It took months of investigation and evidence gathering, but the New Port Richie community in the Sunshine State have finally gotten their man. Actually, they had him all the time. John Ditullio has been indicted for the murder of Kristofer King and the attempted murder of Patricia Wells.
We brought you this story as it was unfolding and have been anxiously awaiting a resolution in this heinous crime. Who can forget the pictures of Patricia Wells, her face and arms scarred, bandaged, and bleeding as she told reporters what had transpired in her trailer late one Spring night?
As the racists went into their usual throes of denial, they cried foul and postulated a host of scenarios that did not include the skinhead crew of neo-Nazi's who waged a reign of terror against Wells and her neighbors. Sorry guys - the Grand Jury returned their indictment and the sickening scum-bag that you so wanted to protect is now going down.
TO ORIGINAL STORY
Neo-Nazi is indicted in attack
He will face charges in the stabbing of a woman and the killing of her son's 17-year-old friend.
By JAMAL THALJI, Times Staff Writer
Published October 25, 2006
NEW PORT RICHEY - Blood. Honor. Loyalty. Recruits of the Teak Street neo-Nazis wore red T-shirts bearing those words.
John Ditullio wore his as a SWAT team led him out of the group's swastika-covered clubhouse March 23. Authorities were investigating a brutal attack next door: a masked, knife-wielding man broke in, slashing at those inside. Patricia Wells survived. Kristofer King, 17, did not.
In jail, Ditullio told the St. Petersburg Times he was loyal to his fellow white supremacists - then blamed one of them for attacking the neighbors. He said this neo-Nazi even confessed, "I've taken care of them forever."
But now it is Ditullio who stands accused.
A grand jury indicted the 20-year-old New Port Richey man Tuesday after hearing the state's evidence in secret proceedings.
"We are glad that enough evidence was gathered to indict John Ditullio for the murder of ... Kristofer King, and when convicted, may the wrath of God fall upon him," King's family said in a written statement.
The indictment on first-degree murder and attempted murder charges is under seal until the defendant is served in the Pasco County jail.
But Chief Assistant State Attorney Bruce Bartlett confirmed the indictment was against Ditullio, finally putting a name to the mystery surrounding one of Pasco's most infamous crimes.
Wells, 44, and King's mother, Charlene, hadn't seen each other since the attack. Outside the courtroom, they embraced.
"It was very emotional for both of us," Wells said. "I can't fathom the pain she's going through."
Wells said the neo-Nazis had terrorized her ever since she moved in, set off by the fact that she was often visited by a black acquaintance. It appears King, a friend of Wells' son Brandon Wininger, was simply in the wrong place at the wrong time.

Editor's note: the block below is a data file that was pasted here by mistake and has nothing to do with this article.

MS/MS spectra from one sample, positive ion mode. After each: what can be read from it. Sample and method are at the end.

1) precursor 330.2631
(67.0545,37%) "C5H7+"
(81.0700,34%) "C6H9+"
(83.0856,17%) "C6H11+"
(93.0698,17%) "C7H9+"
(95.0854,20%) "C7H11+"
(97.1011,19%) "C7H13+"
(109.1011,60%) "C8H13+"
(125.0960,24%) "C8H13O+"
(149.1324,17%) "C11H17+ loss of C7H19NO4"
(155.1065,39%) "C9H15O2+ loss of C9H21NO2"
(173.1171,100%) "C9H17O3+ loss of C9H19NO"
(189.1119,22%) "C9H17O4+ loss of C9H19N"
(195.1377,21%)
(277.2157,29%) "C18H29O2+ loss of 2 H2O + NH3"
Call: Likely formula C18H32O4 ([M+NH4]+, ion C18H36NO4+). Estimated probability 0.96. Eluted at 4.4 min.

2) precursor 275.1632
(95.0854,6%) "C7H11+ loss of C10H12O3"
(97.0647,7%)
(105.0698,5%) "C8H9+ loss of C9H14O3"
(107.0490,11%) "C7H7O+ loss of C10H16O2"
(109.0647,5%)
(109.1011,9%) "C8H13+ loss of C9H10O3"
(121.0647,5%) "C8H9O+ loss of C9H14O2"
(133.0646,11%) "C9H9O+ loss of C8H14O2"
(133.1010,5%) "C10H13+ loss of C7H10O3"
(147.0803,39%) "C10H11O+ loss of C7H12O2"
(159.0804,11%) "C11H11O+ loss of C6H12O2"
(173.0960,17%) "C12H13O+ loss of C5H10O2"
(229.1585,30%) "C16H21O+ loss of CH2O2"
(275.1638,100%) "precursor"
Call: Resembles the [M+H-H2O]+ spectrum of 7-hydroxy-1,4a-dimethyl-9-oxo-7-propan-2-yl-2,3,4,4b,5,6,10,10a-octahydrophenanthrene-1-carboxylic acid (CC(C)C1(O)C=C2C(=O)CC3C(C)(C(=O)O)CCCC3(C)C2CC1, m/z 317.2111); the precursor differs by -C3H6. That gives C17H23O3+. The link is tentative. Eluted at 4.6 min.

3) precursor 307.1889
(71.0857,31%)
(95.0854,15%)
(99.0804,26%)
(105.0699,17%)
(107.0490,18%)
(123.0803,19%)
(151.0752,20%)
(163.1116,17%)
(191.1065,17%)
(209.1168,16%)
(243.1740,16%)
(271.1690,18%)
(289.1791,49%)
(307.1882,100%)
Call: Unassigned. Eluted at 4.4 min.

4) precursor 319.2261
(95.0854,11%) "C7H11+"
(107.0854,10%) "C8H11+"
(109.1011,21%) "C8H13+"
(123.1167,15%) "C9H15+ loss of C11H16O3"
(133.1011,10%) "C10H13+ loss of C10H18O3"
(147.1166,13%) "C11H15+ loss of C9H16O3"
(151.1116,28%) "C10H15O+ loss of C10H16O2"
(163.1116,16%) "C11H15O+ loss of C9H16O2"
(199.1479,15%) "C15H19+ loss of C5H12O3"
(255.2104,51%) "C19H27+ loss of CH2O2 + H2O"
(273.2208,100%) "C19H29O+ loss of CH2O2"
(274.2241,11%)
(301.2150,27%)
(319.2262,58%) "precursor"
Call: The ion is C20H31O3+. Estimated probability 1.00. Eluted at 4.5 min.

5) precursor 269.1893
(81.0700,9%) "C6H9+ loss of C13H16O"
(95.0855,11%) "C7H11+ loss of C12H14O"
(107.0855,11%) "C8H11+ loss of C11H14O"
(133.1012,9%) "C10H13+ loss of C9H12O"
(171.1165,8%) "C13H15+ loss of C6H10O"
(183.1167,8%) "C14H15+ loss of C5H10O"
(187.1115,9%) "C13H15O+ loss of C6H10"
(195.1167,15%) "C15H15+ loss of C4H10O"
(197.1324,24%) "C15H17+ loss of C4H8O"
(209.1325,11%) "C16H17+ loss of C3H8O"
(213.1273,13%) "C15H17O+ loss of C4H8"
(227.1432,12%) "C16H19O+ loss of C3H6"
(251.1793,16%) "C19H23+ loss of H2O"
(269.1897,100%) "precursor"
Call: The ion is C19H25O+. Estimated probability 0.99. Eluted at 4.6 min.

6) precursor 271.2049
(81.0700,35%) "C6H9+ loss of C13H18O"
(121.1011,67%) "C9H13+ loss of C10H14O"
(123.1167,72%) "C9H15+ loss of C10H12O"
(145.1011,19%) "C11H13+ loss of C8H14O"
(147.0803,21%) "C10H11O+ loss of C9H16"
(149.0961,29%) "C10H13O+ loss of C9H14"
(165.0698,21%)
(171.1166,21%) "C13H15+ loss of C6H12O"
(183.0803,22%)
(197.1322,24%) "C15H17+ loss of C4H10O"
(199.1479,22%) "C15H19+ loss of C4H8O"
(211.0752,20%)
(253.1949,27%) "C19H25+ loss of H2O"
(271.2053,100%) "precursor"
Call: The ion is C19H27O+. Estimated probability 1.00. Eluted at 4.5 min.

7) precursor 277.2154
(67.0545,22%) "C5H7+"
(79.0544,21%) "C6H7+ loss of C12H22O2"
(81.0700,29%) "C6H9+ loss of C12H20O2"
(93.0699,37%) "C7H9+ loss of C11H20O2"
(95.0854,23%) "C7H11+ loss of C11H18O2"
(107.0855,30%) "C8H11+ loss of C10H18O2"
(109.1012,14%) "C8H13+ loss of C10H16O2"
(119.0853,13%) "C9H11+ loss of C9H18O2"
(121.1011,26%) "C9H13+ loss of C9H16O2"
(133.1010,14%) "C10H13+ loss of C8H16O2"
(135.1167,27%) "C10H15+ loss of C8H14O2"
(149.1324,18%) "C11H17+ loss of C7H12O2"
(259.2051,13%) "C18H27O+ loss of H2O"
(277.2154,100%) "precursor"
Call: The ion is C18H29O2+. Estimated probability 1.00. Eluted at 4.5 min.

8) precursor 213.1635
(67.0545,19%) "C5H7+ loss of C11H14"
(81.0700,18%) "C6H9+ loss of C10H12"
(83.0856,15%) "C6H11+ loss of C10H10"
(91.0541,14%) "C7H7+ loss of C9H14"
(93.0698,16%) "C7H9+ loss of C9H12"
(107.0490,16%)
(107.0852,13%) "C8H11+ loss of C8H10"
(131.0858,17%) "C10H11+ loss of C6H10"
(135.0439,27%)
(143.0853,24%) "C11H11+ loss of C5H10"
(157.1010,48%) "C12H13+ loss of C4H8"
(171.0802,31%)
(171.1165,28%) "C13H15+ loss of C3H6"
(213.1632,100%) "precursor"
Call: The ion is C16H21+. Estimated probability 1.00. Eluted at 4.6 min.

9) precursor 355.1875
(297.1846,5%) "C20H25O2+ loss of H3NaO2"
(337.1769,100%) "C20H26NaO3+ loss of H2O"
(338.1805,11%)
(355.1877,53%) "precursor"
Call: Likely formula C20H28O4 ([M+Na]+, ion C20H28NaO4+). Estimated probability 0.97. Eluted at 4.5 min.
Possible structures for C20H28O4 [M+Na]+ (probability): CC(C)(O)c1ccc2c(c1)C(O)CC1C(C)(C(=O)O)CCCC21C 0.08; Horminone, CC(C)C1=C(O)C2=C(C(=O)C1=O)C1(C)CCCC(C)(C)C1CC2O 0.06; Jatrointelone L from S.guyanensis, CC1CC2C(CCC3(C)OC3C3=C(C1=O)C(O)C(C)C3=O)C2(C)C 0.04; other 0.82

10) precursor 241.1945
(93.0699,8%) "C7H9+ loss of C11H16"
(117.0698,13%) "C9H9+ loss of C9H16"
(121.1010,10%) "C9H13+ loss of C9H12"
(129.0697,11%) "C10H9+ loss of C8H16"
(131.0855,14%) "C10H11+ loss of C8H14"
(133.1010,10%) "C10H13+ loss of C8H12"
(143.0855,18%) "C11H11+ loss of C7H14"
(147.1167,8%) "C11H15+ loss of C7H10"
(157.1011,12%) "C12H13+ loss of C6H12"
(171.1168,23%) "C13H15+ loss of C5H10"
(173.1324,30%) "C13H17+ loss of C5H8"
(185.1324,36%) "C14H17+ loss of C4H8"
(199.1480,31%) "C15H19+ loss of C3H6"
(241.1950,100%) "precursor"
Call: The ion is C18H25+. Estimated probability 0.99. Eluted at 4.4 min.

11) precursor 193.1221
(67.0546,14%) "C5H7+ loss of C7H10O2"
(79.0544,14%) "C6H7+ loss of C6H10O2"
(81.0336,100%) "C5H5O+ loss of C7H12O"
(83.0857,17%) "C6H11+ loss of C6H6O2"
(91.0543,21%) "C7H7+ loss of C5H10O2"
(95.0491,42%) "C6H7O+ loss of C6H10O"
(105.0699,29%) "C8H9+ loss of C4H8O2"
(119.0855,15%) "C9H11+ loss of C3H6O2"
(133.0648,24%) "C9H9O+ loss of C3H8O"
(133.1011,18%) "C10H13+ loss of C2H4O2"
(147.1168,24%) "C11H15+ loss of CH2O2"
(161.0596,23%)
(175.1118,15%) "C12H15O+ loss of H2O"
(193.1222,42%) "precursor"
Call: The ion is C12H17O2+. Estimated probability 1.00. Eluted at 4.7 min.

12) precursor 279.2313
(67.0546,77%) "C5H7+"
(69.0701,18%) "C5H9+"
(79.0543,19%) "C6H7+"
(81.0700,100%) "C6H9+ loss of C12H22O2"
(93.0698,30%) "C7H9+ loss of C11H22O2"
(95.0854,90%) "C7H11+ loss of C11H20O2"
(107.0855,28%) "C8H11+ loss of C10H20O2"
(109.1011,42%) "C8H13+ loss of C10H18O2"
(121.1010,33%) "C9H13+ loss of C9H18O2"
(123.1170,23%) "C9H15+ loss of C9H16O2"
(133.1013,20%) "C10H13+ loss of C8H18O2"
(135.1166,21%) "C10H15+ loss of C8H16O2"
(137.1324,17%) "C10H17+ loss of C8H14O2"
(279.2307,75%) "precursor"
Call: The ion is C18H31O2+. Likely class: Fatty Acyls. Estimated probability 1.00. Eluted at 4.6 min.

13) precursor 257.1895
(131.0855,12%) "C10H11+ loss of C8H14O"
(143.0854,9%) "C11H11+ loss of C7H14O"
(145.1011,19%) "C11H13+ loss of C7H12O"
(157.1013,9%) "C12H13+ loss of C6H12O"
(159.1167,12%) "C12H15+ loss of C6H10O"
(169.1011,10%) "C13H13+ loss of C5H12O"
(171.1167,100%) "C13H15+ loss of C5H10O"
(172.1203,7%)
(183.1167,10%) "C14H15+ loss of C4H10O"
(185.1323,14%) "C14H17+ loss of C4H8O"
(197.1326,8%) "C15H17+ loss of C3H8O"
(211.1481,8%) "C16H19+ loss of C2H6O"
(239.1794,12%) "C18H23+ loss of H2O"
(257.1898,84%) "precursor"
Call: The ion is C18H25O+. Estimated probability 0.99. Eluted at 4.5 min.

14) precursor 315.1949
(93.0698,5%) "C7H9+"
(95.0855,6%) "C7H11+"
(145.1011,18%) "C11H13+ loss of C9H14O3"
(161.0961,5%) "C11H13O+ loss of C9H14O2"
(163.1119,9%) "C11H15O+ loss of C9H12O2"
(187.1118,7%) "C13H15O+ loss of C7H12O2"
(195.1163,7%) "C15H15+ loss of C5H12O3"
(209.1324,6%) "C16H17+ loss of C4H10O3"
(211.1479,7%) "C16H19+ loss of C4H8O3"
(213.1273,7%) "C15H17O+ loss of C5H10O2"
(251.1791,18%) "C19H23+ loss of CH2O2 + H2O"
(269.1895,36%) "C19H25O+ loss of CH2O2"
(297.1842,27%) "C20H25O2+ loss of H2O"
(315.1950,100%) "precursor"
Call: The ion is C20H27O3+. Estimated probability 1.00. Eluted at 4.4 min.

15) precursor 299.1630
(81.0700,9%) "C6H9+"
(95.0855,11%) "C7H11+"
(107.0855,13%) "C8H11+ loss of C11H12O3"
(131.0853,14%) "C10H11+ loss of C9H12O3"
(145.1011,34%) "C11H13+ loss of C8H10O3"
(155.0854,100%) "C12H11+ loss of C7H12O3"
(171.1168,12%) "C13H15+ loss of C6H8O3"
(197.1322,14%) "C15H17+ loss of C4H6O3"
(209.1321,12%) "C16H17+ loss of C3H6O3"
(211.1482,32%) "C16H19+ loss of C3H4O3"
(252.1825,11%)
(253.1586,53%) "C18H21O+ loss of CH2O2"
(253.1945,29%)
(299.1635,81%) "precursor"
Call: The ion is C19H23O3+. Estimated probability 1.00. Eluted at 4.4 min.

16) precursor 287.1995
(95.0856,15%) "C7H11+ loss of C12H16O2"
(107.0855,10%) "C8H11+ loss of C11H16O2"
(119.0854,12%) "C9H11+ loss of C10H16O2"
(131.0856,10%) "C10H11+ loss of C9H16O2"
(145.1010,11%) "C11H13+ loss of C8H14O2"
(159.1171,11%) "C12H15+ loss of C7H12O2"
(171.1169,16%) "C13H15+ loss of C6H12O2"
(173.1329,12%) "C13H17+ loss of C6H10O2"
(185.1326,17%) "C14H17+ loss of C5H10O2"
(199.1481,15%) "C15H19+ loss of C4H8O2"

King's parents believe Ditullio mistook their son for Wininger. He lives out of state now, still in fear of the Teak Street neo-Nazis. Earlier this month, he and his mother testified in the trial of neo-Nazi leader Brian "Zero" Buckley, who was convicted in an attack on Wells' home days before the murder.
The state has DNA evidence linking Ditullio to the March 23 attack, Bartlett said.
"We indicted the person we feel is responsible," he said.
Ditullio is already charged with aggravated domestic battery, witness tampering and assault for a Feb. 20 attack on his ex-girlfriend at the neo-Nazi clubhouse. Authorities say Ditullio beat her and held a knife to her face. Ditullio is being held without bail at the Pasco County jail.
The American Nazi sect he belonged to was shattered after the stabbing. Four members were arrested. One is now serving a prison term and another, Buckley, awaits sentencing. It's still a group, but its remnants are scattered around Hudson.
"They've been fragmented and they're laying low in individual houses," said Pasco Sheriff's Lt. Robert Sullivan, who leads the intelligence unit.
What's left of the Teak Street neo-Nazis has been laying low since that March day.
"I think they realize we know who they are," Sullivan said, "and we're on top of their movements."
TO ORIGINAL STORY
Neo-Nazi to represent himself
Thursday, October 26, 2006
Ditullio appeared in court Thursday.
A 20-year-old Neo-Nazi was officially charged with first-degree murder and first-degree attempted murder Thursday following his indictment on Tuesday.
Still defiant, John Ditullio told the judge he didn't need any legal help and wants to represent himself.
Ditullio is accused of storming into his next-door-neighbor's home in New Port Richey on March 23, stabbing and injuring the homeowner, Patricia Wells, and stabbing to death 17-year-old Kristopher King, a friend of Wells' son.
"He was stabbing me and he finished stabbing me and went after the boy," said Wells.
Griffin Park resident Richard Lopez and others are glad someone is finally charged with the brutal attacks that happened in their neighborhood.
"I hope he loses," said Lopez. "That's what I hope."
The apparent motivation for the attack was Ditullio didn't like the skin
These flags have replaced the Neo-Nazi ones that used to fly over Ditullio's home.
color of Wells' friends and King was mistaken for someone else.
"I'm happy for his (King's) family and all," said Lopez. "He deserves it. It's crazy what they did to that kid."
As his own lawyer, Ditullio will now get to see evidence that was collected for his arrest warrant. That includes a victim's blood on Ditullio's clothing from multiple stab wounds, his DNA on a stocking mask and a beanie found near the gas mask he allegedly used during the crime, and testimony from his fellow Neo-Nazis, pointing to Ditullio as the man who attacked King and Wells.
Ditullio is being held without bond at the Pasco County Jail.